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Retirement age in China and the effects of the ‘one-child’ policy

by on March 16, 2015

We look at stories relating to age at work that appear (in English) on Web 2.0; we have alerts set up  which find these and of course this includes ones that appear in the substantial English language press in many countries across the world. Today it’s the turn of a feature on the website of one such paper, the South China Morning Post. As reported here, it covers the announcement that China is planning to raise the retirement age of its workers within the next two years.

The current system, formulated in 1953, allows men to retire at 60 and women at 55. These ages look young compared to US and European state pension ages. In China the situation looks to have been prompted by twin concerns regarding strain on the Government pension scheme, with the regional differences in its financial state, coupled with a rapidly ageing population. By 2050, there will be an average of 1.3 working age people for every retired person in China (currently, there are just over 3). China recently partially eased its one-child policy but the relaxation of rules have yet to result in a baby boom, which makes the latter issue more acute.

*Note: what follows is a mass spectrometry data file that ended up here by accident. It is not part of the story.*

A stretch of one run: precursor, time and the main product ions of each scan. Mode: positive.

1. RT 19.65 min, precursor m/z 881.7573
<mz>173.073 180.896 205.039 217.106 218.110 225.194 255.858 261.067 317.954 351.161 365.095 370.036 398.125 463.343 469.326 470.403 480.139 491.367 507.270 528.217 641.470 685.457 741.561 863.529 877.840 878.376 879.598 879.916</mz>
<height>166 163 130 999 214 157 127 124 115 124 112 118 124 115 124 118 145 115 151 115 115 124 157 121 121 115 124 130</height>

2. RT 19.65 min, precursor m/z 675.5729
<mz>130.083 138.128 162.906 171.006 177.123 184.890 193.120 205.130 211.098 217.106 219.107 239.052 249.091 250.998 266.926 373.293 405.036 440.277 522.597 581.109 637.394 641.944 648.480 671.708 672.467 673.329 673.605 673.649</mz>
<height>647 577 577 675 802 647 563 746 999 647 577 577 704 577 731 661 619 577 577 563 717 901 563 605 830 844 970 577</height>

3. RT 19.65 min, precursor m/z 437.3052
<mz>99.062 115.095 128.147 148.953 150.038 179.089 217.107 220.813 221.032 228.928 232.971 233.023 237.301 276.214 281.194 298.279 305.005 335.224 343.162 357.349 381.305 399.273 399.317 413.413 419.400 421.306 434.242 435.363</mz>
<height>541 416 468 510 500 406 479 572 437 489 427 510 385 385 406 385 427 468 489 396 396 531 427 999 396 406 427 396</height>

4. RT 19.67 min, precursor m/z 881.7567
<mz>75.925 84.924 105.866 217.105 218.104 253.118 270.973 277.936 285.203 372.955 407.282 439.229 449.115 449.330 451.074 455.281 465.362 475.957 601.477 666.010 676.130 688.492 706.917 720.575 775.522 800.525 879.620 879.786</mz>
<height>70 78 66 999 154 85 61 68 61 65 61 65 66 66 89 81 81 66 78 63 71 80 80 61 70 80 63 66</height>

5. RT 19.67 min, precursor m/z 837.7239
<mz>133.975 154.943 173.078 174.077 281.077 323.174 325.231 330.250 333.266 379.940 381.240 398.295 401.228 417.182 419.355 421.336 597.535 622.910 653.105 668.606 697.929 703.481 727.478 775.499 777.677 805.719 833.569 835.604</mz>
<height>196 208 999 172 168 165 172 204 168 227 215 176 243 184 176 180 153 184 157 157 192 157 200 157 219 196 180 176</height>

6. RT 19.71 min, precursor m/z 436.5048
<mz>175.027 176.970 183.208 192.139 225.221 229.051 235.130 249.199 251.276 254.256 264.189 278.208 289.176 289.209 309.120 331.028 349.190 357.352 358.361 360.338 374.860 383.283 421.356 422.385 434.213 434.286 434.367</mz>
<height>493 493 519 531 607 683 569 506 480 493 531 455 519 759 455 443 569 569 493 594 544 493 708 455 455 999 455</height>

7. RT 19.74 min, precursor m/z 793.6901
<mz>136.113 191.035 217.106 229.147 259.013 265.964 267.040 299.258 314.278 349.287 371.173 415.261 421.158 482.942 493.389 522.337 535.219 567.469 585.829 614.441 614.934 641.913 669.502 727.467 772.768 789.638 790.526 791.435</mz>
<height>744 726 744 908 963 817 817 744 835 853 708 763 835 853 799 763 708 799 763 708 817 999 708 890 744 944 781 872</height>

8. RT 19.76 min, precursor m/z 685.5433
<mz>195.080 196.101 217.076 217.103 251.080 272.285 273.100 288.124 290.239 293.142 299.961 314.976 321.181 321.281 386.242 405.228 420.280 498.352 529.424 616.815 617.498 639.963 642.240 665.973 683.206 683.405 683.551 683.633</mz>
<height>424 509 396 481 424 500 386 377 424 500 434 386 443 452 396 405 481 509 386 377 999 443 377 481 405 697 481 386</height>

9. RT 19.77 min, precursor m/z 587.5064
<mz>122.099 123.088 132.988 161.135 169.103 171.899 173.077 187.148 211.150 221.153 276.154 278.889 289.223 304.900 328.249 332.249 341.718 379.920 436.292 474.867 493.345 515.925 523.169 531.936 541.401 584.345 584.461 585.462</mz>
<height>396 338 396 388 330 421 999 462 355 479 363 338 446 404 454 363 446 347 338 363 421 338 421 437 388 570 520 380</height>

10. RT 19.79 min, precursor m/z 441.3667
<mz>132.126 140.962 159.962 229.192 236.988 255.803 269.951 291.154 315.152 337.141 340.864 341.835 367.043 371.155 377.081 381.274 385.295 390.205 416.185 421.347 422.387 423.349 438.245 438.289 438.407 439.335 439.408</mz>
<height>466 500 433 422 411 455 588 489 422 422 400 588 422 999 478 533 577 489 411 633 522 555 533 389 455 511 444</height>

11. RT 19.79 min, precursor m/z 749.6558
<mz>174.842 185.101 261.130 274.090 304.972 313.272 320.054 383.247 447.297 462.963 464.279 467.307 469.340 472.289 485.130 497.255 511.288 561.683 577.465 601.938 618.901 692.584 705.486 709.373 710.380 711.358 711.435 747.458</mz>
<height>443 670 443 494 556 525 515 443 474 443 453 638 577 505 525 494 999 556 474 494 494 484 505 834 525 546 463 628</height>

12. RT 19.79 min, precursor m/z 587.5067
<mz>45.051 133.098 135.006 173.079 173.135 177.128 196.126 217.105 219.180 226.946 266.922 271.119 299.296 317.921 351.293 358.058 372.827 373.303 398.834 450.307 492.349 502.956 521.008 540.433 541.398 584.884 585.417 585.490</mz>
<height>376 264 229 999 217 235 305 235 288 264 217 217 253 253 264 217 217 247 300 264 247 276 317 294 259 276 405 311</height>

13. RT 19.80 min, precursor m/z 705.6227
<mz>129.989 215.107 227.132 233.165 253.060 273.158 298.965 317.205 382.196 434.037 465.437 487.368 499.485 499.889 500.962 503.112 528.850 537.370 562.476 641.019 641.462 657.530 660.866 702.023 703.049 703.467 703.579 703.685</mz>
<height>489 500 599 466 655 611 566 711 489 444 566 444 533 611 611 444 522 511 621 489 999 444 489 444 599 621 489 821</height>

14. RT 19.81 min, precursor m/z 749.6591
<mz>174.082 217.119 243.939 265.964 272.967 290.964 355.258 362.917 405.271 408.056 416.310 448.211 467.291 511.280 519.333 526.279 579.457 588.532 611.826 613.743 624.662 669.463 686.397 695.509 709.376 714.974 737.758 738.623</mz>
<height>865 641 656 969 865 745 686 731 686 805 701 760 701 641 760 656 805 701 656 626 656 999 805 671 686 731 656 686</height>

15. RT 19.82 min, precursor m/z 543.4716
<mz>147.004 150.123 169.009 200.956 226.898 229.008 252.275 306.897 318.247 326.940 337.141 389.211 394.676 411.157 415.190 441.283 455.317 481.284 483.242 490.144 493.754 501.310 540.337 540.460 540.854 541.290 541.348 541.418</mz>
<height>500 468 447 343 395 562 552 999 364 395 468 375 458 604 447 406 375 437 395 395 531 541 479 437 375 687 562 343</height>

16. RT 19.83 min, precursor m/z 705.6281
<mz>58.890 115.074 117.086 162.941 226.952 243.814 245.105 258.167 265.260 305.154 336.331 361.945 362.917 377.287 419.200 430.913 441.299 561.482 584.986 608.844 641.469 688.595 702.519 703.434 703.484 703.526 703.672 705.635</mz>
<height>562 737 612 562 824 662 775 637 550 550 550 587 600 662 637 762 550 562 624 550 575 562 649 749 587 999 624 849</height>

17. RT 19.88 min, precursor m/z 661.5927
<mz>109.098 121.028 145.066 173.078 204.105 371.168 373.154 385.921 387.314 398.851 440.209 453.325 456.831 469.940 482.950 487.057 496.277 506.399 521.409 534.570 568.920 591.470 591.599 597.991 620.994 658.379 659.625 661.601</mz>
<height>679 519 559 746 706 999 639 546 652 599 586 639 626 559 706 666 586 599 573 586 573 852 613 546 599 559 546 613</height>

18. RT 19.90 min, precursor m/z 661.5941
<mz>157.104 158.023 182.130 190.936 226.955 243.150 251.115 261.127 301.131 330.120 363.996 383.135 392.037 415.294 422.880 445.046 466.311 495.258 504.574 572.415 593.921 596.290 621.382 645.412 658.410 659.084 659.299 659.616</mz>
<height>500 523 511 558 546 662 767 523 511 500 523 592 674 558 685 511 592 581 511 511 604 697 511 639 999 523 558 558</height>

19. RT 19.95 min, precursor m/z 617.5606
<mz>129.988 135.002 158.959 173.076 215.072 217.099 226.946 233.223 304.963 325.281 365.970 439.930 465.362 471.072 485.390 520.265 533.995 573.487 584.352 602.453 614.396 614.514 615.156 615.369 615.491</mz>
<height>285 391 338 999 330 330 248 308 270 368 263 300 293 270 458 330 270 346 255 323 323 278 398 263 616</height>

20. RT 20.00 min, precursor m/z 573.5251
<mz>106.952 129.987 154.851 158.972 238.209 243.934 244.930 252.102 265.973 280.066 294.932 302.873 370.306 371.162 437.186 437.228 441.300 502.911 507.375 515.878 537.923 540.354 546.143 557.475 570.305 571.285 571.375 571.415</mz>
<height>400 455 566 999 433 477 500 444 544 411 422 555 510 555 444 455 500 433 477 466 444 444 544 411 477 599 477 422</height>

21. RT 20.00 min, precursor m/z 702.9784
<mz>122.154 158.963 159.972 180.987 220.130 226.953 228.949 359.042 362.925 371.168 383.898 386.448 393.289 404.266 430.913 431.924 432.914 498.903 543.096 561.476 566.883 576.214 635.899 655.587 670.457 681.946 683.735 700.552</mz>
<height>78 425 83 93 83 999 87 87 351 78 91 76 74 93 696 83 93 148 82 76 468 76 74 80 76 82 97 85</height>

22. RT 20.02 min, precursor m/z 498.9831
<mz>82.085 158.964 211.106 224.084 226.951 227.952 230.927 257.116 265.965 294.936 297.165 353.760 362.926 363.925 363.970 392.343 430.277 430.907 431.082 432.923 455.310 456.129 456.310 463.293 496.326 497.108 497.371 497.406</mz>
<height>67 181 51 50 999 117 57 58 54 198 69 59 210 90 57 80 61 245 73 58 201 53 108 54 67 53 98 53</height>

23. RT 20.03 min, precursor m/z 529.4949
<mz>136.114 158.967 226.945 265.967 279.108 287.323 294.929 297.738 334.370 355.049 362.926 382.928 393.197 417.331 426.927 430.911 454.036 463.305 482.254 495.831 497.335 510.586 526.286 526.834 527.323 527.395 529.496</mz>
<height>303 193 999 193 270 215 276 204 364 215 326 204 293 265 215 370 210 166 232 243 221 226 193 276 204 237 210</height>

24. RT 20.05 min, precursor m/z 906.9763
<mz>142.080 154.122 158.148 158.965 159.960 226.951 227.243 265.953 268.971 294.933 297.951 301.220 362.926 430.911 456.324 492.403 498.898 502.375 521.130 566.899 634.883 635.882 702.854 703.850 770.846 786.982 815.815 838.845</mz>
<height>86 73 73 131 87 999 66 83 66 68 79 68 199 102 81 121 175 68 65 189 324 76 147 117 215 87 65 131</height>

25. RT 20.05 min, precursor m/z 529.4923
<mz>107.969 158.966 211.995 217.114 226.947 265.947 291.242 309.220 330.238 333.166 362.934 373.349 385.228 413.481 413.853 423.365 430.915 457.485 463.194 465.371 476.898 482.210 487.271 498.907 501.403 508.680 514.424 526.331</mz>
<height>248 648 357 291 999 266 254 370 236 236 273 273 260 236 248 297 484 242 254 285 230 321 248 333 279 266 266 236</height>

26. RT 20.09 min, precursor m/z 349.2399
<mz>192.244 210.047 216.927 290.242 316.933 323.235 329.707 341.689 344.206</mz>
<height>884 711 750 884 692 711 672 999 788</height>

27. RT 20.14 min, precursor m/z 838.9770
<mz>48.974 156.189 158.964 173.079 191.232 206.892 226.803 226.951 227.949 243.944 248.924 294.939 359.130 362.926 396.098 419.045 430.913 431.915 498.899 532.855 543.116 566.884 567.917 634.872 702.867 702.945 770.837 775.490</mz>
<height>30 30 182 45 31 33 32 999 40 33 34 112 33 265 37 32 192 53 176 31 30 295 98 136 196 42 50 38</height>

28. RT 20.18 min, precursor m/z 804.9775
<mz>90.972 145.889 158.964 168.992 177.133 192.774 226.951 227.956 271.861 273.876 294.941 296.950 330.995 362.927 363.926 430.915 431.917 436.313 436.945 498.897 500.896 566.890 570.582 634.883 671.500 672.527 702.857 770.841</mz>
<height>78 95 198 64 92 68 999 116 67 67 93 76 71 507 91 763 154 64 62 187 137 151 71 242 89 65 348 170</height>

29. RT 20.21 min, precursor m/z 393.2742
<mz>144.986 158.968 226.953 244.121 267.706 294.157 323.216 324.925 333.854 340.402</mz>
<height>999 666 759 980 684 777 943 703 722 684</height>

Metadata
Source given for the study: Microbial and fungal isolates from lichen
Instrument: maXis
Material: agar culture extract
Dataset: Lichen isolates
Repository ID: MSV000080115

In this follow-up article, the plan to raise retirement ages was criticised as ‘unwise’ by a researcher at the Institute of Sociology at the Chinese Academy of Social Sciences. The researcher, Tang Jun, advocated further relaxation of the one-child policy through encouraging people to have more children to help with welfare costs and to boost the size of the workforce rather than increasing retirement age (suggesting there might be individual negotiation of retirement age). He also said that the second best method was to accept immigrants to increase the size of China’s labour force.

The one-child policy was also reported to have been addressed by Kong Weike, a delegate at the Chinese People’s Political Consultative Conference, the nation’s main political advisory body. He apparently said the reforms to the one-child policy should go further with highly educated couples being allowed to have three children in order to “adjust the quality of the population”. Ah.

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